A large number of supporters broke through an outer gate before forcing open the door to the press center entrance and tearing down part of a temporary partition wall in a bid to gain access to the stands prior to Chile's sensational 2-0 victory over world champion Spain on Wednesday.
They were then pinned down by stewards in a corridor next to the media center and held there until Rio de Janeiro's federal police arrived to take them away.
PHOTOS: Beautiful people in Brazil | Brazil protests | Soccer fanatics | Fan tattoos
On Thursday, FIFA confirmed that 87 people were detained by state authorities and have been given 72 hours to leave Brazil in accordance with state law.
But questions remain as to how such a large group of ticketless fans managed to evade a series of police ticket checks to reach the vicinity of the stadium, particularly after around 30 ticketless Argentina supporters scaled an outer wall and broke through a gate prior to their team's clash with Bosnia-Herzegovina at the Maracana on Sunday.
"It is embarrassing," FIFA's director of security Ralf Mutschke told reporters. "We have to protect the media and there’s no doubt about it. We also have to protect the fans. We had meetings last night and this morning to assess the situation and I'm confident that with the measures being discussed, this will not be repeated."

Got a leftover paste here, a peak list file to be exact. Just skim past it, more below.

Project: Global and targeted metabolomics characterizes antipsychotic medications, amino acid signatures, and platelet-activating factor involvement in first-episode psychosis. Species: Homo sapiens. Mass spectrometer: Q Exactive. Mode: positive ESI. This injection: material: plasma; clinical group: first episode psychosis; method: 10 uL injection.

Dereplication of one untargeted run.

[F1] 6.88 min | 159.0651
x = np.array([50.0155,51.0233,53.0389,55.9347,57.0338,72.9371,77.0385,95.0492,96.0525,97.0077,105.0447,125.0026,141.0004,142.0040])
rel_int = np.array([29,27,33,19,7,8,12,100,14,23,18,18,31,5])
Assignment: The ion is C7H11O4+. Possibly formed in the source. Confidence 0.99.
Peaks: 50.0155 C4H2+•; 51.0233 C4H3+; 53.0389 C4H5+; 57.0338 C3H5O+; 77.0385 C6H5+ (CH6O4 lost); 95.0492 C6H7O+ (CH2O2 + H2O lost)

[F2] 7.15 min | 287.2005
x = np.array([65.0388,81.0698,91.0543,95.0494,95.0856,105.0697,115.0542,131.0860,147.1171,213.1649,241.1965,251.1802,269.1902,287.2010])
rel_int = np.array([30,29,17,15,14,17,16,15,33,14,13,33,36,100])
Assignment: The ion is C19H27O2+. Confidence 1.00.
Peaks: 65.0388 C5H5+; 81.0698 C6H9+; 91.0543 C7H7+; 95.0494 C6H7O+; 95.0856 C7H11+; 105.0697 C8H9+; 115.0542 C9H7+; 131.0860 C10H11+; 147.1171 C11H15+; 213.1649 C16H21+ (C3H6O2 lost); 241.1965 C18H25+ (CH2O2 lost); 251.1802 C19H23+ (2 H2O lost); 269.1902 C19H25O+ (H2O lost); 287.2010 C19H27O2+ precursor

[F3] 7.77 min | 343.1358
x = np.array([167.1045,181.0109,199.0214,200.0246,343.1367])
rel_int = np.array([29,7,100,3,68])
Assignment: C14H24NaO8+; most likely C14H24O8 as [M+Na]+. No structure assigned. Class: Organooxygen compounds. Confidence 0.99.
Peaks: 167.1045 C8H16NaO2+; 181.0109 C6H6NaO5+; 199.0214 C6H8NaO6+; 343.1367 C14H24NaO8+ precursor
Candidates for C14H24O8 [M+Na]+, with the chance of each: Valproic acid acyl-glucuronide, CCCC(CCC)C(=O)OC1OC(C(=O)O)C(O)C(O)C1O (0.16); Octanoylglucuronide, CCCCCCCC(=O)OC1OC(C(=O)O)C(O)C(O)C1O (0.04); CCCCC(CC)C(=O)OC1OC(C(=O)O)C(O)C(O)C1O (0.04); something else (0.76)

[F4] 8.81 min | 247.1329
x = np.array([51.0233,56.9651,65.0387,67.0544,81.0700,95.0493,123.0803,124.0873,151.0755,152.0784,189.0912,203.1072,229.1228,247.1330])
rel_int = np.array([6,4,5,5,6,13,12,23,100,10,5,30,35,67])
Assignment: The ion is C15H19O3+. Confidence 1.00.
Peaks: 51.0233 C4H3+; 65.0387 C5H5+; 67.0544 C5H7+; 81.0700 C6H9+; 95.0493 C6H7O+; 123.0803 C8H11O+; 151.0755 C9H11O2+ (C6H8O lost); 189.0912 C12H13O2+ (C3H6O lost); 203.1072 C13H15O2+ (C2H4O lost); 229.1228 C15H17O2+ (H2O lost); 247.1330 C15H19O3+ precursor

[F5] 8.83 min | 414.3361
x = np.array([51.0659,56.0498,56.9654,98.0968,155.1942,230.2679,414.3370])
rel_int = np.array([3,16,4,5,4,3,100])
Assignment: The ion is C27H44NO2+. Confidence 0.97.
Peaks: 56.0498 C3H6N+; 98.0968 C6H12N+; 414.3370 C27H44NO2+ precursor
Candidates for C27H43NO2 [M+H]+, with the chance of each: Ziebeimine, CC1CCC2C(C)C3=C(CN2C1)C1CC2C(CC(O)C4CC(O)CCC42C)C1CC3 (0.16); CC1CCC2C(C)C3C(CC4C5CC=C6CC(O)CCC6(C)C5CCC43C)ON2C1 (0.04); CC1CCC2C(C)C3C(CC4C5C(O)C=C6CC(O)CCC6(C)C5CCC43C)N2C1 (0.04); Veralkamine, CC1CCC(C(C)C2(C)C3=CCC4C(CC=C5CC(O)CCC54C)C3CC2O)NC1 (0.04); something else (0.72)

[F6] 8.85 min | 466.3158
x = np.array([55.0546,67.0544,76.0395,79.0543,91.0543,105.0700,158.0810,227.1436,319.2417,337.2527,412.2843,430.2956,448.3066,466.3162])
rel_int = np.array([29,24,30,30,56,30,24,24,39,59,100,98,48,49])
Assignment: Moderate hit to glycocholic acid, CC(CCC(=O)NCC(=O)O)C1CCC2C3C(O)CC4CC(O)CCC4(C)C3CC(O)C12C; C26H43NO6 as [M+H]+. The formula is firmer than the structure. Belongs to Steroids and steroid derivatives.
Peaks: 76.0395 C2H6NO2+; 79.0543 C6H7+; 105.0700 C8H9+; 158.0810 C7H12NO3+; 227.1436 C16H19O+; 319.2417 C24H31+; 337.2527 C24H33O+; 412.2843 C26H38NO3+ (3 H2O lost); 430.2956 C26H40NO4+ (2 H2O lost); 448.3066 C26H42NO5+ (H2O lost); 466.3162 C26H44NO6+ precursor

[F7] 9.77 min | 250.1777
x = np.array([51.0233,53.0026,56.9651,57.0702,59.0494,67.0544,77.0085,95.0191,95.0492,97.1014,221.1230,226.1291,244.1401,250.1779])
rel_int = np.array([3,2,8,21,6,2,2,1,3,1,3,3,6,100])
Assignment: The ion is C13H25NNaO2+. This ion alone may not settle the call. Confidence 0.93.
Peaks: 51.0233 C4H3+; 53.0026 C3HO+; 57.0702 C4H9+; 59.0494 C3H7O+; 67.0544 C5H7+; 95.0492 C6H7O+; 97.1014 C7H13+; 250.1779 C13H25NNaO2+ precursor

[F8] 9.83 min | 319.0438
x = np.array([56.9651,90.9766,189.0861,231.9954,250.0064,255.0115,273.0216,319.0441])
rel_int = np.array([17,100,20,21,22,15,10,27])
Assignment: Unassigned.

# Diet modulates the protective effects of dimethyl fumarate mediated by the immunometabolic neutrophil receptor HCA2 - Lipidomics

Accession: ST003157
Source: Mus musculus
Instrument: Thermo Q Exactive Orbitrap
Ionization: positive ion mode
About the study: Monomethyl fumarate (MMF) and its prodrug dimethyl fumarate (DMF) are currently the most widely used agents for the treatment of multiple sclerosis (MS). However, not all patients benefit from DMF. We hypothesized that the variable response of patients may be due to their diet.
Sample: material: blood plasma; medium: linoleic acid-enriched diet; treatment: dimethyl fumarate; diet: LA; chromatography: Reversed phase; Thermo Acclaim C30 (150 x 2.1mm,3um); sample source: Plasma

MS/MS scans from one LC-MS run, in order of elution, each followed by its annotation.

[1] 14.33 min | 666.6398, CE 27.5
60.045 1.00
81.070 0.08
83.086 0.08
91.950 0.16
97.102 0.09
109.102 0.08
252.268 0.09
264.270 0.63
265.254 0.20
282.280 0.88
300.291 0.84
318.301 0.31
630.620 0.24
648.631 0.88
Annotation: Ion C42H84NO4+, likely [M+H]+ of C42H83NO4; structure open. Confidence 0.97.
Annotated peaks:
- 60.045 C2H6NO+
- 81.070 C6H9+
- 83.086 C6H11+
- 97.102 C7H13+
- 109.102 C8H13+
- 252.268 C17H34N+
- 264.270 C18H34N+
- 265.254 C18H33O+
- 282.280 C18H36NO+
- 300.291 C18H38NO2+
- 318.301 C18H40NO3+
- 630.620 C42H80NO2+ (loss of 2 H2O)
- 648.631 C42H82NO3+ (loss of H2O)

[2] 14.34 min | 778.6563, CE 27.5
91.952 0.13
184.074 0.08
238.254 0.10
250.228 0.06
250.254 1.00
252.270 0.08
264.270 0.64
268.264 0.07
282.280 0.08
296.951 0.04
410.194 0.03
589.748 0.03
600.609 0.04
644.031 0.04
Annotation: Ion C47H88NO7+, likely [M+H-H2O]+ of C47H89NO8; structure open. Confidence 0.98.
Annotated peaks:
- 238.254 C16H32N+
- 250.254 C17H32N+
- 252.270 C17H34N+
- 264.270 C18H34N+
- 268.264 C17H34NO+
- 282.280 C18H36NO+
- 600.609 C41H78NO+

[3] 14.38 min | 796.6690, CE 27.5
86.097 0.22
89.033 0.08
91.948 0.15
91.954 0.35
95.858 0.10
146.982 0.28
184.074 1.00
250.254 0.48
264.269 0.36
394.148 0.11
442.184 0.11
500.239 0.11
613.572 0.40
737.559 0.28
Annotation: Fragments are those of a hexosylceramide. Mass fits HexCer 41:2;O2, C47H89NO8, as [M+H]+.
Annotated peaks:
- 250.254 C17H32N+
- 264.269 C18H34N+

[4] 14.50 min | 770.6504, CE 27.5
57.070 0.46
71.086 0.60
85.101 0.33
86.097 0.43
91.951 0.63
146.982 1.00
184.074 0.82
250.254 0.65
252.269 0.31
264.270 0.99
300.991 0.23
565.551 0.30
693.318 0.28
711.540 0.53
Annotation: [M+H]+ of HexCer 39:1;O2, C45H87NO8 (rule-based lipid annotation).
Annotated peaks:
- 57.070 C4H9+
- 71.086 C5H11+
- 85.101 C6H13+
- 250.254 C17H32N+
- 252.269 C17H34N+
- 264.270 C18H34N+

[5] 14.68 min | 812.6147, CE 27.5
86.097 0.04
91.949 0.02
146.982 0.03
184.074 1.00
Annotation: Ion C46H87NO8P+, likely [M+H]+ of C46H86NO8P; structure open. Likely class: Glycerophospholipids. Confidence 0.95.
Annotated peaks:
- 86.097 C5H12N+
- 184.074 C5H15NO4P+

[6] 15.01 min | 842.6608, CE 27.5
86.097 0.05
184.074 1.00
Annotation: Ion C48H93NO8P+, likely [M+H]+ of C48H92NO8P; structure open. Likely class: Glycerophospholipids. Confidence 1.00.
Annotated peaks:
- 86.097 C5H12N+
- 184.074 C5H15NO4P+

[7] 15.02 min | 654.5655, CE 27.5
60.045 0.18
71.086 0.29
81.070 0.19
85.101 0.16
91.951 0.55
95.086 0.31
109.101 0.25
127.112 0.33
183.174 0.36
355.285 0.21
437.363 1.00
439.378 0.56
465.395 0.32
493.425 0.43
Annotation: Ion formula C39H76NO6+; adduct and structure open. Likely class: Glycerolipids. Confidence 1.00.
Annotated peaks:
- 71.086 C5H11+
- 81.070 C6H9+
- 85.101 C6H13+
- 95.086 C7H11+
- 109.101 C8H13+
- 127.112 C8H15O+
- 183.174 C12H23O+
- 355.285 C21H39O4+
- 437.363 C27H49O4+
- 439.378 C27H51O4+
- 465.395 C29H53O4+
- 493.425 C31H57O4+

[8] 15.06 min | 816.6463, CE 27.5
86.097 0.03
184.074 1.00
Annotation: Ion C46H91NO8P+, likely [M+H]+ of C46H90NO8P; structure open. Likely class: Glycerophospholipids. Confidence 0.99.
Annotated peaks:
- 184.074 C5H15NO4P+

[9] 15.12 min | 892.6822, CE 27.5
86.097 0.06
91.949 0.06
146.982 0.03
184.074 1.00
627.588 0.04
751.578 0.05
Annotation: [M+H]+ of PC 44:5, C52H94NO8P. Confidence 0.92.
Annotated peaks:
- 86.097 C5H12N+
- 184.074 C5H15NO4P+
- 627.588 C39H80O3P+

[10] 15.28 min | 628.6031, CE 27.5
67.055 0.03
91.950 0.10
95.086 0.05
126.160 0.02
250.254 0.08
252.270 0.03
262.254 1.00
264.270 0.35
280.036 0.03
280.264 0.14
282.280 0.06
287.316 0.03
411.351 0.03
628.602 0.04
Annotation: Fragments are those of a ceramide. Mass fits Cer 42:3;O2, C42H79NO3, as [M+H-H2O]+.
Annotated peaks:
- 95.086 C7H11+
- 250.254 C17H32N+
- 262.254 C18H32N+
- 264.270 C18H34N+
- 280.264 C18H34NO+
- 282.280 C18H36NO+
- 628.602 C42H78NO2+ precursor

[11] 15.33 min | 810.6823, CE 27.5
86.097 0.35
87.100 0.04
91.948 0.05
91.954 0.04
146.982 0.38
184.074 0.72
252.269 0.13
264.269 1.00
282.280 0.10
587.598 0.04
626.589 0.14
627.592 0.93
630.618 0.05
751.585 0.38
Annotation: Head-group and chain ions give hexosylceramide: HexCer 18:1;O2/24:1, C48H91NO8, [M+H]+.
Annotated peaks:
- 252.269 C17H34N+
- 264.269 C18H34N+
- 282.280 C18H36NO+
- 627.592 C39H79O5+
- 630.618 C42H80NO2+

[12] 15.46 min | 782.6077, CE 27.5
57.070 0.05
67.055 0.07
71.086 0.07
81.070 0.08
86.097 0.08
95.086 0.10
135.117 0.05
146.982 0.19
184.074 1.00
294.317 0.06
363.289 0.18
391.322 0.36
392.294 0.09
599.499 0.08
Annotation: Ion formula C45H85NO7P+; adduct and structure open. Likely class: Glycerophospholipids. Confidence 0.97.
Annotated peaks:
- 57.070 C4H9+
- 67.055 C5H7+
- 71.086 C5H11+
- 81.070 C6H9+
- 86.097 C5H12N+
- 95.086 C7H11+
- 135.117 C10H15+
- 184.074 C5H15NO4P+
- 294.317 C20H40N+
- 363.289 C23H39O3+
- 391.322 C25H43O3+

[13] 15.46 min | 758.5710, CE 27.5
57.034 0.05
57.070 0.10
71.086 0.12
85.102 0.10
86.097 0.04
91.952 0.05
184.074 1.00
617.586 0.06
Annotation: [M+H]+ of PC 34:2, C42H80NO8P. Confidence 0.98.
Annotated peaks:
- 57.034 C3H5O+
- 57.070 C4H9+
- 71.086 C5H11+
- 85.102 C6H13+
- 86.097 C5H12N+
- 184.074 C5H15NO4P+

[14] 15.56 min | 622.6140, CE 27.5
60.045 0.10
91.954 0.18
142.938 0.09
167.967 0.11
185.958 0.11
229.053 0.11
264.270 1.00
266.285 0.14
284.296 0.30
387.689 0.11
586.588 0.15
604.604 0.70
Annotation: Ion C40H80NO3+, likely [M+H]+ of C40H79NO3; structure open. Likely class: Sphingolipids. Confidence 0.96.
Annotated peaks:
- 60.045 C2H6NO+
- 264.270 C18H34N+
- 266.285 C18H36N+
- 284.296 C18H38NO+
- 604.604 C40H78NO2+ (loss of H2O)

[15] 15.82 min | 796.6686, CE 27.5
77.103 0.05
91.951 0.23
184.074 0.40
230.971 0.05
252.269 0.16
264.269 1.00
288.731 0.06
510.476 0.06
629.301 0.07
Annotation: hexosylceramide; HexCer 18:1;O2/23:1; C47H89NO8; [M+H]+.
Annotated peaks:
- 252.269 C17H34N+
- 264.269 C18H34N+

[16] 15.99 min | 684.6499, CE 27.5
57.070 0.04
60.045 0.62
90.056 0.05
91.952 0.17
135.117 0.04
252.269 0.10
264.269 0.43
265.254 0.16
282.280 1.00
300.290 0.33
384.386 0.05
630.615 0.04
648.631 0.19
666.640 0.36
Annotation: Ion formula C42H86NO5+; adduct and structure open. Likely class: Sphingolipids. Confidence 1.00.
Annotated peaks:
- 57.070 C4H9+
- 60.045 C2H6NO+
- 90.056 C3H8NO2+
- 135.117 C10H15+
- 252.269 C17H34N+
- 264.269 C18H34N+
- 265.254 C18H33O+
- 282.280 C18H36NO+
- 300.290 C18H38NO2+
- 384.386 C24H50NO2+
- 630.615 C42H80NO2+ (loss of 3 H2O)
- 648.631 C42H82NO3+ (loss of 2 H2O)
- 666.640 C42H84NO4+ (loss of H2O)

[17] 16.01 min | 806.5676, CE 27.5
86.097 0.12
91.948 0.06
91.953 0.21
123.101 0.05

Hilario Medeiros, security general manager of the Brazil 2014 local organizing committee, praised the work of the 1037 private security personnel employed at the stadium Wednesday for handling the match according to procedures and revealed no injuries had been reported as a result of the incident.
"The stewards did their job without provoking panic or violence," he said. "Problems are happening but the contingency plans are all in operation. We had no fans enter the stadium without being detained. We have to consider all the facts [of the incident] and react, and we will react to ensure the stadium integrity is guaranteed."